Teenagers working this summer are earning great pay, with the average hourly wage this summer a whopping $17.50. That means that working 20 hours per week all summer would earn a student about $3,500. That’s great news for someone who’s trying to save money for college– but it could come back to hurt you on the FAFSA.

Remember that student assets on the FAFSA count for far more than parent assets: 20% vs 5.64%. So if that student had $2,500 left in their bank account come Oct.1 and FAFSA filing, it could cost them $500 in financial aid by increasing their EFC. And that assumes they don’t have any other money. Fortunately you have some options to reduce that impact.

If the money is for college, the student could deposit it into their 529. This has two benefits:

  • The money becomes a parent asset, assessed at the lower rate. If the student deposited $1,000 of their savings in their 529, it would reduce their EFC by almost $150.
  • Putting it into the 529, rather than leaving it in the student’s bank account, makes it more likely that the money is still available for its intended purpose, paying for college.

Even better, many states allow students to receive tax benefits for their own contributions to their 529– especially since higher wages will in many cases result in students owing state income taxes.

Students with earned income can also contribute to a custodial Roth IRA. This removes 100% of the asset’s value from consideration on the FAFSA. So contributing $1,000 to a Roth IRA would reduce their EFC by $200. Plus it’s a great head start on long-term savings. Minors with earned income can contribute to a Roth IRA up to the lesser of the annual maximum ($6,000) or their actual earnings. If they’re under 18 or 21, depending on their state, a parent will need to open a custodial Roth IRA for them, which will convert to a “normal” Roth IRA once they reach the age of majority.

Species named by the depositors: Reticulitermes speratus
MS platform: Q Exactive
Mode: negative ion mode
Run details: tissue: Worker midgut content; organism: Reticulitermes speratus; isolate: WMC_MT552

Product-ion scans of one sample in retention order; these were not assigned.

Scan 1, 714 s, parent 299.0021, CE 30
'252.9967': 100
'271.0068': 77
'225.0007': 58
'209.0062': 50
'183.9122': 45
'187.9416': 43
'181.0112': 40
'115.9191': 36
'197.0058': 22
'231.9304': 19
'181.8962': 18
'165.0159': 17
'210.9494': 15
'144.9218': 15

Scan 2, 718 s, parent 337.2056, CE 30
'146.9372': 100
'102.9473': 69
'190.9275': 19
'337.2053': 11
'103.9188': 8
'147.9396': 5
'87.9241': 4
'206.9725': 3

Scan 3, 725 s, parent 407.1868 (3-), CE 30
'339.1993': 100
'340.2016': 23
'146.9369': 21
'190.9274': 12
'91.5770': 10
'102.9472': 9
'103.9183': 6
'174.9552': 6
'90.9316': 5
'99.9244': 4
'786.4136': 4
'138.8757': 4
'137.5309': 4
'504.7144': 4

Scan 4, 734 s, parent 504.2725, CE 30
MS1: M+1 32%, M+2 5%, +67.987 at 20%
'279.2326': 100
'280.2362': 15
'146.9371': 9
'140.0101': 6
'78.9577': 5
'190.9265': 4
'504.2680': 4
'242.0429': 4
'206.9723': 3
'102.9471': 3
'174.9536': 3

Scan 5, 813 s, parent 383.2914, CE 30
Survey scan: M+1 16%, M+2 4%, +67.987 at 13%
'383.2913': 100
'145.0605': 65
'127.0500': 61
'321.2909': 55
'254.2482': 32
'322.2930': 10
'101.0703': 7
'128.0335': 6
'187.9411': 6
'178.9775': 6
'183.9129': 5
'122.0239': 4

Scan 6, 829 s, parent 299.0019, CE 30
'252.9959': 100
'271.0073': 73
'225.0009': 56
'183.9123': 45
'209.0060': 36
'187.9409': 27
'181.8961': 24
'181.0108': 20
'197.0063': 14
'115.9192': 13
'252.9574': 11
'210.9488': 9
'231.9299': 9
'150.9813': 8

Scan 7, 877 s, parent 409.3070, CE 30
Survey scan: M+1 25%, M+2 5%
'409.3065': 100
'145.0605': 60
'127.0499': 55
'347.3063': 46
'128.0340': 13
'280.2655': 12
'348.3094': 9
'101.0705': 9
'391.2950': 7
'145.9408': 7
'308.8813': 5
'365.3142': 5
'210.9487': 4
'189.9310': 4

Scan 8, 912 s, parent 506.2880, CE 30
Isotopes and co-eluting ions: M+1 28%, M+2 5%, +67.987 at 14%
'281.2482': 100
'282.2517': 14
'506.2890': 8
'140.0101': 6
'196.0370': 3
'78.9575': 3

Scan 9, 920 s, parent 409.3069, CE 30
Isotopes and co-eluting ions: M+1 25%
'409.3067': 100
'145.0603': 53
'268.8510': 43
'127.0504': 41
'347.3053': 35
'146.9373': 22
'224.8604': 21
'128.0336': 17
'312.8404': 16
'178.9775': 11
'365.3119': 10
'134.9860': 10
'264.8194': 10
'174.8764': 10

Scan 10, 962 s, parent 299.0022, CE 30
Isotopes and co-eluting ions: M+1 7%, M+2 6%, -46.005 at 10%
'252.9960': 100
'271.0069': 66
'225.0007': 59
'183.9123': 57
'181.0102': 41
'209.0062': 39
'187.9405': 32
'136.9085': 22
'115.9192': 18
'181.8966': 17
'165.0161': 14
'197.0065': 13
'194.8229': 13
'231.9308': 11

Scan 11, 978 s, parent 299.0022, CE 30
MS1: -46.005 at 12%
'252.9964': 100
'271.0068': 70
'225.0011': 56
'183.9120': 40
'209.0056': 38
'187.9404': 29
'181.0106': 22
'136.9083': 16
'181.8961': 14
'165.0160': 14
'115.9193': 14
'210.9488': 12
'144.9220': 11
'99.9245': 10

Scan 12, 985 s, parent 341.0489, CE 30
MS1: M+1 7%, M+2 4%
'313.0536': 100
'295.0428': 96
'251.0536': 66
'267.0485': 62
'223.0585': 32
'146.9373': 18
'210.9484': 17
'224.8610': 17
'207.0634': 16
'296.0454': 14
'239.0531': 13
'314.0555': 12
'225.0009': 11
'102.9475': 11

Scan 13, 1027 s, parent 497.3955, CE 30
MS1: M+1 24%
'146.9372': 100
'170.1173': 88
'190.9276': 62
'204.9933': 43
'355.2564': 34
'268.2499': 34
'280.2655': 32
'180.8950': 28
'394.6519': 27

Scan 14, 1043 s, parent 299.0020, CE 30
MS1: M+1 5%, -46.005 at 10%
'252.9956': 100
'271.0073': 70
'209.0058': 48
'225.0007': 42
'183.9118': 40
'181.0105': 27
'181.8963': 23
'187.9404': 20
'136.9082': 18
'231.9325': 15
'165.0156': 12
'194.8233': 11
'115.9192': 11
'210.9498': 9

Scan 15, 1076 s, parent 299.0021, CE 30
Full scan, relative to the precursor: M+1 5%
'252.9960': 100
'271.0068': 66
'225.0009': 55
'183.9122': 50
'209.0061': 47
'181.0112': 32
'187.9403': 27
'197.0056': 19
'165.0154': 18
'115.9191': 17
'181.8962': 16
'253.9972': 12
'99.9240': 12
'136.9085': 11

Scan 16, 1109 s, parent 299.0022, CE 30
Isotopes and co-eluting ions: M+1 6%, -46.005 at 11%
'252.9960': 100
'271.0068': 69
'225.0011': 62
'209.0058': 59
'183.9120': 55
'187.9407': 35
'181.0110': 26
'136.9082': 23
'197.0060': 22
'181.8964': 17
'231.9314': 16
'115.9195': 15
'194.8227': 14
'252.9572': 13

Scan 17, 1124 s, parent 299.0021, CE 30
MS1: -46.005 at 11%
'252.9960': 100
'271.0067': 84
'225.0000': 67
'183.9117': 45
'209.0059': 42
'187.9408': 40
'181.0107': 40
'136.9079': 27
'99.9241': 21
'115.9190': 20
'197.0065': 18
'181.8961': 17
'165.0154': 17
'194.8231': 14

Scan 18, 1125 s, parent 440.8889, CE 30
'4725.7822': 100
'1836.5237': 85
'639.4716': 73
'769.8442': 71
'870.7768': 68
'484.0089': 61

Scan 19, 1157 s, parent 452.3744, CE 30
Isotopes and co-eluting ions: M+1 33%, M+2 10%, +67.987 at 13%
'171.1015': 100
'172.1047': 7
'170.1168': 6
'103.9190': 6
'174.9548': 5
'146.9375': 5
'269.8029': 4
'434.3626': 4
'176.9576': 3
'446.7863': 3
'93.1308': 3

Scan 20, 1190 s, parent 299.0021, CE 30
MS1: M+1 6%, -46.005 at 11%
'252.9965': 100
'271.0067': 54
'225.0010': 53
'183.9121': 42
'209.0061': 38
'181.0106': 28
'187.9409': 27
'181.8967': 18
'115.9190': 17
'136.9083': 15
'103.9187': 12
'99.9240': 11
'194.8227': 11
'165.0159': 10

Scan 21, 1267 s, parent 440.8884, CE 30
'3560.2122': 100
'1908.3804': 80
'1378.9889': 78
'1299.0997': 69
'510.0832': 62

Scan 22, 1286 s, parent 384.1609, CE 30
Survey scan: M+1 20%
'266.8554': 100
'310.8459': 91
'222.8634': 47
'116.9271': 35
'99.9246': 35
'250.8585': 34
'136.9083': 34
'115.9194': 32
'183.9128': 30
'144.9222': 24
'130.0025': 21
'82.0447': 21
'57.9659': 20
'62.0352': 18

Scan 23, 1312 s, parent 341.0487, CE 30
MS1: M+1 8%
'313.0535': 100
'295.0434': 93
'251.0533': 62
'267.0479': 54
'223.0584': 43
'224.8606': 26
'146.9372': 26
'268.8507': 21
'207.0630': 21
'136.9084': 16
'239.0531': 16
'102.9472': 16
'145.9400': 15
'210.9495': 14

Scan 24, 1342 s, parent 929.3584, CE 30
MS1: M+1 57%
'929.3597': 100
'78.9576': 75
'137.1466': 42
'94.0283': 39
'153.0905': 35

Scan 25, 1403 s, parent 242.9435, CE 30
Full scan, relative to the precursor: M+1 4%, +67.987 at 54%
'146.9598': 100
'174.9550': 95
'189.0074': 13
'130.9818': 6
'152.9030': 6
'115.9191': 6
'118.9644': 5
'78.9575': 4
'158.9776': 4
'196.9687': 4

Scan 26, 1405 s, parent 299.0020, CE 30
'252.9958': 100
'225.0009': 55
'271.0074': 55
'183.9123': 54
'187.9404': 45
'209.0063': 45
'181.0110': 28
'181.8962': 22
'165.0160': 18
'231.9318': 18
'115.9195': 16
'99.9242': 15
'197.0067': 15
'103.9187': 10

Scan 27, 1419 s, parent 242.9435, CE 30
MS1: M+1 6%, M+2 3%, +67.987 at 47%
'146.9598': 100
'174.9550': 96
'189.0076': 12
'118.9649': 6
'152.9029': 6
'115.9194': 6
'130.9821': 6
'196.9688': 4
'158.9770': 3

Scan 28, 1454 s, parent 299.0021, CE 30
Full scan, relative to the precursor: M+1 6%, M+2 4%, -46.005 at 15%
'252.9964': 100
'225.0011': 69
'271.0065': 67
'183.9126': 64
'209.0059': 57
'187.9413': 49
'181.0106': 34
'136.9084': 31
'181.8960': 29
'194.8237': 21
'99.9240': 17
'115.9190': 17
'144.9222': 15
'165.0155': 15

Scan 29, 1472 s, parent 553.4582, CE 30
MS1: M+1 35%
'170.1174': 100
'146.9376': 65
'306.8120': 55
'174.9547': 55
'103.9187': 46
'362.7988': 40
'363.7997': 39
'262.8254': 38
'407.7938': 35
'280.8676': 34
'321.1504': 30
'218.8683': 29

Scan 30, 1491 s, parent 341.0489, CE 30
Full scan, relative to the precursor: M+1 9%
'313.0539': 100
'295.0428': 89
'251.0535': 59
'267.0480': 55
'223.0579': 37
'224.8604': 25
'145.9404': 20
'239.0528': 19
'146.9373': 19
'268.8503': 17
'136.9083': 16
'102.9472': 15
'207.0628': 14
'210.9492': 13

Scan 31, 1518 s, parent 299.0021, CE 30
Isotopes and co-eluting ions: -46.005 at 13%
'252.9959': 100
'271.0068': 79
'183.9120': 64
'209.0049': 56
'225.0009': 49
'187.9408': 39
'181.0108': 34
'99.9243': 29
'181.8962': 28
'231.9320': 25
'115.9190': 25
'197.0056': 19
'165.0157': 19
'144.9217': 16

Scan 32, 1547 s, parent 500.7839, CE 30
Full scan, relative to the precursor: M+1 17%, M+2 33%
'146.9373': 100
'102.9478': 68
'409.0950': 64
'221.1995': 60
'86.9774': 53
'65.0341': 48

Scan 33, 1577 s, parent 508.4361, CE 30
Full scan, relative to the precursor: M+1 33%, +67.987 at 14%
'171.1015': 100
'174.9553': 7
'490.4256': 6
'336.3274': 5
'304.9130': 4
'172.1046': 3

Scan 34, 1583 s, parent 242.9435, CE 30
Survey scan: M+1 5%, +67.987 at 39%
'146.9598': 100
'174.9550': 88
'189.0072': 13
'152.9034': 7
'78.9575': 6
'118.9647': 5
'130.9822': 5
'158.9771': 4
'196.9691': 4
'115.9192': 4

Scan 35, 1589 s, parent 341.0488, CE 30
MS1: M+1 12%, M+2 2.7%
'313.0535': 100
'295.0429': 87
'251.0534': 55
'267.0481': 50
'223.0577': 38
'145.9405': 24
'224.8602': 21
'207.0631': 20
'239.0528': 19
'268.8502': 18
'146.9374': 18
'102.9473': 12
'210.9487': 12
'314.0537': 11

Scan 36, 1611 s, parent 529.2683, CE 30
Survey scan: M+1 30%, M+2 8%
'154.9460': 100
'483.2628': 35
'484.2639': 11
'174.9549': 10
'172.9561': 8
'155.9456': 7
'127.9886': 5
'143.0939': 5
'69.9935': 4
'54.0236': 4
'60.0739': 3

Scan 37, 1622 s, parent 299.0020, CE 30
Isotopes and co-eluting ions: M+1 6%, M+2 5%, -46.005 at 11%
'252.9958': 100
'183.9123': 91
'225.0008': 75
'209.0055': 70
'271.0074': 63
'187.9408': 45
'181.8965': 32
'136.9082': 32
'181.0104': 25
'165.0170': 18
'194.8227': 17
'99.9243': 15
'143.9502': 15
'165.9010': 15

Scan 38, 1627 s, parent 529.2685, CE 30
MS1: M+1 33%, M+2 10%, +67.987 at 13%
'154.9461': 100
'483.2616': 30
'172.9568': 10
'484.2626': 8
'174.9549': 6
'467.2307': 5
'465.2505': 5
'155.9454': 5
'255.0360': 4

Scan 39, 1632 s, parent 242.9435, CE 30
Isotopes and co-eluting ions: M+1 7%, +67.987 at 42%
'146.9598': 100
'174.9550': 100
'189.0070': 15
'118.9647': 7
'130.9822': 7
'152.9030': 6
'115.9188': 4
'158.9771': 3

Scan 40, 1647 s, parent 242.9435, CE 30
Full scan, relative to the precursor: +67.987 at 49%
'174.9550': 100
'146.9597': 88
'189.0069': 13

Finally, students can spend their own money on things and get reimbursed (or not) after filing the FAFSA. Back-to-school expenses like yearbooks, activity fees, lunch money and so much more can put a dent into a bank account balance.

Want more tips like this? My book, How to Pay for College, is available now. How to Pay for College walks you through the process of creating a financial plan for college to get your kid a great education at a price that works for your family. From savings to budgeting to scholarships to identifying schools that work for you to insider tips on getting every free dollar available, How to Pay for College is a complete roadmap to an affordable college education.